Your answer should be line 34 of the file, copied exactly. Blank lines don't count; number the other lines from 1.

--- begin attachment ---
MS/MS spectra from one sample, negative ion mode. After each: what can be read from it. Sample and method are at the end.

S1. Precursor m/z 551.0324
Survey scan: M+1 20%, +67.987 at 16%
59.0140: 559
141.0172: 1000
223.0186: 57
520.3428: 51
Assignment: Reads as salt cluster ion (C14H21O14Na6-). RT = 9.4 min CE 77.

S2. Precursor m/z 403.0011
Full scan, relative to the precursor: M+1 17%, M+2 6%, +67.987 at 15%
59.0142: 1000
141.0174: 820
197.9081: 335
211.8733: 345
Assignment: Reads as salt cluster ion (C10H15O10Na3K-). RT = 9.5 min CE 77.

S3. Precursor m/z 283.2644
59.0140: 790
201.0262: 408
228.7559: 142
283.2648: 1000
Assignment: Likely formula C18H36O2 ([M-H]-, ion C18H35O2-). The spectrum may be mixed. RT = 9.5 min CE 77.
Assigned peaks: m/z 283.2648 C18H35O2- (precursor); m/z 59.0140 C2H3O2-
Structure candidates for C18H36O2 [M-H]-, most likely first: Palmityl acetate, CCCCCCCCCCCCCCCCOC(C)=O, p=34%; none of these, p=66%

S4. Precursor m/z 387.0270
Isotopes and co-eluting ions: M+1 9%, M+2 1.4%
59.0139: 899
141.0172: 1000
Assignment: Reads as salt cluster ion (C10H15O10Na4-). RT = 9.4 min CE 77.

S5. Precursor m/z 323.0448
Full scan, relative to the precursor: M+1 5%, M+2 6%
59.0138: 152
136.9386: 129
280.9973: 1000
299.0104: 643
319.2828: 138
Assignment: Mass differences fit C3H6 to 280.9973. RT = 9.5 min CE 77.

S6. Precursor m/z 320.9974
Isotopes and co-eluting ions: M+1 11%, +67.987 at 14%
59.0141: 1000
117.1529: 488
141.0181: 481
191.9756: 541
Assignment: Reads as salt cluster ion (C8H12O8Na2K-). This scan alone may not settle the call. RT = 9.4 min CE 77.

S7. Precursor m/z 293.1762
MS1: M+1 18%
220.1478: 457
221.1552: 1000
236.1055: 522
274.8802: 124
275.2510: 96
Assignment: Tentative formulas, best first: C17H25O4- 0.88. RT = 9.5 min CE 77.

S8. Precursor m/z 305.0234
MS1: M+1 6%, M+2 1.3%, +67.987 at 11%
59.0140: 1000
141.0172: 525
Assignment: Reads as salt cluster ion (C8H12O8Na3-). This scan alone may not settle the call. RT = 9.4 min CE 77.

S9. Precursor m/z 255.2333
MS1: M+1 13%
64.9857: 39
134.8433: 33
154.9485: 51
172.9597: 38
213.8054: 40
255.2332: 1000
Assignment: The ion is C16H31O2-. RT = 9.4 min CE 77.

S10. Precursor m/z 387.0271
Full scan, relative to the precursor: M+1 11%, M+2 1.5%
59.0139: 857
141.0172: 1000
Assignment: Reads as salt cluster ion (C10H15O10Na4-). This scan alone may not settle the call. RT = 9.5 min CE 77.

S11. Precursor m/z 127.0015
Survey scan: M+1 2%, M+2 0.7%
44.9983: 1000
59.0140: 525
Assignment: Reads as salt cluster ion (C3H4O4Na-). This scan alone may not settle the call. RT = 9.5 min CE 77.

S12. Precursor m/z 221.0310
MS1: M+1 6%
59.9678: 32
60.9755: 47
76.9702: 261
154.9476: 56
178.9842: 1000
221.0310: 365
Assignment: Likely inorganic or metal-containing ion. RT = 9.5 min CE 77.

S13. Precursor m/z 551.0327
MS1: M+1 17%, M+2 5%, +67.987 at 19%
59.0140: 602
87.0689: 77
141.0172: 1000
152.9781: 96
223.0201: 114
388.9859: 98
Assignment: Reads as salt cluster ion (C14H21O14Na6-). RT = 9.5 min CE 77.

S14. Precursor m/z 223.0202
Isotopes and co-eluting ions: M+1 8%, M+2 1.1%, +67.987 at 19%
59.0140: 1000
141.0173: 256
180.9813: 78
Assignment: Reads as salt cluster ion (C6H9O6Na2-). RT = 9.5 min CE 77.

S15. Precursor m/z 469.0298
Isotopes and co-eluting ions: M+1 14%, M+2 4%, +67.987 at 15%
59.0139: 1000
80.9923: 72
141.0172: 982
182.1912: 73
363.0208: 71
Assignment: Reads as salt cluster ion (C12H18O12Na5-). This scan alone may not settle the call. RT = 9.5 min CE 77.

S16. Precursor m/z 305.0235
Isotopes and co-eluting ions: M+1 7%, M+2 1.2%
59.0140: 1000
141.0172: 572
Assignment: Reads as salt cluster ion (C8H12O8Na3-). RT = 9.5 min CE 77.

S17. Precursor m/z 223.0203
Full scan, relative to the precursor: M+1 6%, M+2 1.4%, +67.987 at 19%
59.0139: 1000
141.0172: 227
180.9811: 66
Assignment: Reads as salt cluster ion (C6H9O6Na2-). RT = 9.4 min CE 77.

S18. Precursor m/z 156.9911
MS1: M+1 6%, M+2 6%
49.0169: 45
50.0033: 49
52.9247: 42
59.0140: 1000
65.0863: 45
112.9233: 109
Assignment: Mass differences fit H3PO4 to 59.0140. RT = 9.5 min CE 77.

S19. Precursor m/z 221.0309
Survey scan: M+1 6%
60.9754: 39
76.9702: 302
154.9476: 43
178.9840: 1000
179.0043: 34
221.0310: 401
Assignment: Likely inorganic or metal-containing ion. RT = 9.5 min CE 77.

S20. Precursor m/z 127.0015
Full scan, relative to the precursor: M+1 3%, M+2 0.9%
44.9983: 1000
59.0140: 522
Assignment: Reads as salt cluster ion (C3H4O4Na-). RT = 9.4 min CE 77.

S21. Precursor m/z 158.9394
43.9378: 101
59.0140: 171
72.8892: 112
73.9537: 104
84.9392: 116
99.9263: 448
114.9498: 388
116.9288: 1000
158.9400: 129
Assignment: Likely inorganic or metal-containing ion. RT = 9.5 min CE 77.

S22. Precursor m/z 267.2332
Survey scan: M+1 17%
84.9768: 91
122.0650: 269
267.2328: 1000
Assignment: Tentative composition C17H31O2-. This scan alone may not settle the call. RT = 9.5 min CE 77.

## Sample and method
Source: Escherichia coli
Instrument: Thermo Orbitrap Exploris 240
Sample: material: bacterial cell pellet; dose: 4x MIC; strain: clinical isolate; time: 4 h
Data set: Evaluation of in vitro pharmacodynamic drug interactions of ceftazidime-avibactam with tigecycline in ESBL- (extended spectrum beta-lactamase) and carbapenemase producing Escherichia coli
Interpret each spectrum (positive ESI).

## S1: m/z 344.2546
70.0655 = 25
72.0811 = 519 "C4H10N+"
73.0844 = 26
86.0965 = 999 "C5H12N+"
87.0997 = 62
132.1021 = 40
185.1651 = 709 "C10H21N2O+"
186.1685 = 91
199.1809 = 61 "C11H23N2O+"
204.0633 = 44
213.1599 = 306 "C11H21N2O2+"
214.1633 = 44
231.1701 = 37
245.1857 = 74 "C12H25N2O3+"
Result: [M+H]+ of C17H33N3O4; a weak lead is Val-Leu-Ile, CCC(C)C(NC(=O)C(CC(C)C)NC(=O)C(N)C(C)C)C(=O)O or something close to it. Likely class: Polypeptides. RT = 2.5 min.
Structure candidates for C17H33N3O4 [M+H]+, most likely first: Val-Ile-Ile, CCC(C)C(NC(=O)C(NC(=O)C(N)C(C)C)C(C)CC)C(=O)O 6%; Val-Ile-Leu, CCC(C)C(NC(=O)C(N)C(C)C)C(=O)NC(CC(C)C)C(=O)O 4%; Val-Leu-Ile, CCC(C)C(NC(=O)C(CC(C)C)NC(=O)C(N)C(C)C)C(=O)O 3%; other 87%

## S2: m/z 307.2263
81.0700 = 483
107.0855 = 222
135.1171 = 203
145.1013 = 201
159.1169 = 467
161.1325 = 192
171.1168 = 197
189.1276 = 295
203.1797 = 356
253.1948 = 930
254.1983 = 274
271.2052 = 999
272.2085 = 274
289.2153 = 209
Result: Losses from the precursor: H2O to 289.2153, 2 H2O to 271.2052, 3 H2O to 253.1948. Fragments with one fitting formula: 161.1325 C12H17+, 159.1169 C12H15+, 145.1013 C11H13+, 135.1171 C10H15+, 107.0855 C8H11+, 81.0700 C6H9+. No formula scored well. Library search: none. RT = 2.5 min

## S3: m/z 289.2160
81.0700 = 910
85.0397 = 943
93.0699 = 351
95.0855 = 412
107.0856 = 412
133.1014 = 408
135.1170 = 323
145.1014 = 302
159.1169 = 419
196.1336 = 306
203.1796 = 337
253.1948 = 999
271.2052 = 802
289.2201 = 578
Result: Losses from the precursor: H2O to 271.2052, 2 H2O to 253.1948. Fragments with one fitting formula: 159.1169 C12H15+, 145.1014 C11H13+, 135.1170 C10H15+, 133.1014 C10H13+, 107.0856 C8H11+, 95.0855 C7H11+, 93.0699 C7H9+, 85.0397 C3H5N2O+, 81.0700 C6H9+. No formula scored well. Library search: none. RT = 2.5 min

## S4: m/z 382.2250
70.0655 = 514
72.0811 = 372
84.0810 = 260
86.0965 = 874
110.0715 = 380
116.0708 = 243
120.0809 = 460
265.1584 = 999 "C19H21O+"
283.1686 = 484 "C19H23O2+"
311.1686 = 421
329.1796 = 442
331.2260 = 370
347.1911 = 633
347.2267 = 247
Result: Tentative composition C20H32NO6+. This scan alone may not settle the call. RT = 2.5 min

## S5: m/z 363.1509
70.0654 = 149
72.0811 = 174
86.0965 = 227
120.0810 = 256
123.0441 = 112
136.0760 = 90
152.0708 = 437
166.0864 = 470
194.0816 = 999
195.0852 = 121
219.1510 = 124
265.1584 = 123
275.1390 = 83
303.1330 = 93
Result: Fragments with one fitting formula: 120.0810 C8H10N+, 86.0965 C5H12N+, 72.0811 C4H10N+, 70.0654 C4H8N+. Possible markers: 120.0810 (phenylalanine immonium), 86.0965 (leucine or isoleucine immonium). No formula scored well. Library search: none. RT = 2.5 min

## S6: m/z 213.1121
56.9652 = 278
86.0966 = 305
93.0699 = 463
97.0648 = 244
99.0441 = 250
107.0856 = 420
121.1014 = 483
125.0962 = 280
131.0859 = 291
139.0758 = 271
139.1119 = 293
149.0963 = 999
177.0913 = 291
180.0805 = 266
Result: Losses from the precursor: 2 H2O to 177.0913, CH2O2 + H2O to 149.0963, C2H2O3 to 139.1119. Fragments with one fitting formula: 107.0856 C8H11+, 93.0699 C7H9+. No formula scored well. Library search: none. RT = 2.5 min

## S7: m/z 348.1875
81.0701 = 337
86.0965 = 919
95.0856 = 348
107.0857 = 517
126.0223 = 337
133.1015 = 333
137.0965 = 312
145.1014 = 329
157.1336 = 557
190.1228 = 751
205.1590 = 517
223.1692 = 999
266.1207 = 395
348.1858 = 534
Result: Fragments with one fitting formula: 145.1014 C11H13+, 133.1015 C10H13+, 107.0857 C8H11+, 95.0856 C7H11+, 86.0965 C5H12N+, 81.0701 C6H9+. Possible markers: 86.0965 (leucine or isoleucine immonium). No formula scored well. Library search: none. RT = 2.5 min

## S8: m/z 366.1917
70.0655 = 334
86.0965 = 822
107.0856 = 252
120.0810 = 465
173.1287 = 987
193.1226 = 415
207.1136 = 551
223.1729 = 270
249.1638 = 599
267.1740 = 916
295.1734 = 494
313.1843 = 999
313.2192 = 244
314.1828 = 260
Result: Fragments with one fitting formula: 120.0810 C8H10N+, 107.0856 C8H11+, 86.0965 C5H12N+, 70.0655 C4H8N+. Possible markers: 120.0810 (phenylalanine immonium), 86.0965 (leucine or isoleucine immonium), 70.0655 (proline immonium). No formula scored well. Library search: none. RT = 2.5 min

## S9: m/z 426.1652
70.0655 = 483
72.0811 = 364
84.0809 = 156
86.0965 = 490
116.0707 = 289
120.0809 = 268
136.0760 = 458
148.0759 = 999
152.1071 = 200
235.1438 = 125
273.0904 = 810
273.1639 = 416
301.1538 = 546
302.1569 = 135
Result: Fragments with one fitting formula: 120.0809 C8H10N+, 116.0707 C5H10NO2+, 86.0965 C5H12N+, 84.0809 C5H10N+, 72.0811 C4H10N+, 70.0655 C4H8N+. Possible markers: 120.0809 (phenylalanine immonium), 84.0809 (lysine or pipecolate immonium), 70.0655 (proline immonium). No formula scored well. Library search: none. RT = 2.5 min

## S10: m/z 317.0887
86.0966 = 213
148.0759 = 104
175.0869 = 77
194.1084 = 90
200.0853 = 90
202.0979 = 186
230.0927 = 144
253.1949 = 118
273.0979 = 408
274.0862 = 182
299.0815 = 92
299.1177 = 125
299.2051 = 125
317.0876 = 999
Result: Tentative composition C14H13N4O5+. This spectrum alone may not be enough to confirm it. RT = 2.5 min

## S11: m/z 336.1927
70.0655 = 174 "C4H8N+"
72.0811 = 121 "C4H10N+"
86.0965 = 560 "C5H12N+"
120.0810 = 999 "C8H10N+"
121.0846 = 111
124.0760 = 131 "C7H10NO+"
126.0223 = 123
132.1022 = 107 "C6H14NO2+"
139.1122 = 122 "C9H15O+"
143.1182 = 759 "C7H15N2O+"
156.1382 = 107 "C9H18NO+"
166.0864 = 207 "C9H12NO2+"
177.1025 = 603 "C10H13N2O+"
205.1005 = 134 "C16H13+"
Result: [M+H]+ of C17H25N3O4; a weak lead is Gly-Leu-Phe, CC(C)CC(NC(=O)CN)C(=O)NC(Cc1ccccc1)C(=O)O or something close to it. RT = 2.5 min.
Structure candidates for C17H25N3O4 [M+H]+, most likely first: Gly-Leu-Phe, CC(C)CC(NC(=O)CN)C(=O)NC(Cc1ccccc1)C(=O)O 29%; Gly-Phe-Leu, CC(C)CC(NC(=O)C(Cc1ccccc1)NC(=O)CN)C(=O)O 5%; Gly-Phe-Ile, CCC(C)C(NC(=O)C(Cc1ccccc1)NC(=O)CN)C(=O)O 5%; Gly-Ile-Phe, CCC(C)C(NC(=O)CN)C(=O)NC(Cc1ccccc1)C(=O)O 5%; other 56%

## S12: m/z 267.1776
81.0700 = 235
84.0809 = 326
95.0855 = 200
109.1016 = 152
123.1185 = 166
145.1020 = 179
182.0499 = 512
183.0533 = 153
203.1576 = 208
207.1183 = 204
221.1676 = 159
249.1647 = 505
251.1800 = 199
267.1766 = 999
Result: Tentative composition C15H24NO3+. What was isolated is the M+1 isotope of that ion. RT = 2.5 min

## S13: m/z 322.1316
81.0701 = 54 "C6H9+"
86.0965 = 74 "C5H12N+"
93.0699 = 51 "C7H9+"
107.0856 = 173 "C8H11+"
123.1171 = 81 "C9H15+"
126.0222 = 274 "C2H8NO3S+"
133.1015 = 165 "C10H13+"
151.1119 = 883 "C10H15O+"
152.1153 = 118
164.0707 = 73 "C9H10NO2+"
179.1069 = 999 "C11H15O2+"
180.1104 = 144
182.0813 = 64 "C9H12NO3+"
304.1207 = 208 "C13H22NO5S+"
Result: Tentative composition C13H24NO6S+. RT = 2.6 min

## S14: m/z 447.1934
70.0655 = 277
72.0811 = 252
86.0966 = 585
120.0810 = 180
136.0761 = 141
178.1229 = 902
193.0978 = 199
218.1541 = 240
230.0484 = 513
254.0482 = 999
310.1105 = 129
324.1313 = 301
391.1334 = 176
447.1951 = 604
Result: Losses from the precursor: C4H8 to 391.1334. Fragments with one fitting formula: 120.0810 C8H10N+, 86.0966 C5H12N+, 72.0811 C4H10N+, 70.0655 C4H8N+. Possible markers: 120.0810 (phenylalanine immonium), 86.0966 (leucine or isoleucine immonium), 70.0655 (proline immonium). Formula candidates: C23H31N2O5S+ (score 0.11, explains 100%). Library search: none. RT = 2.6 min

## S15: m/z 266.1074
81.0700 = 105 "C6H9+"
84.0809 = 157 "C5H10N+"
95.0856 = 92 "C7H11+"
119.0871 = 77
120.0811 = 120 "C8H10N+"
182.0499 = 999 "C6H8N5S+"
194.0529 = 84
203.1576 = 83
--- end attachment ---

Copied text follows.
299.0104: 643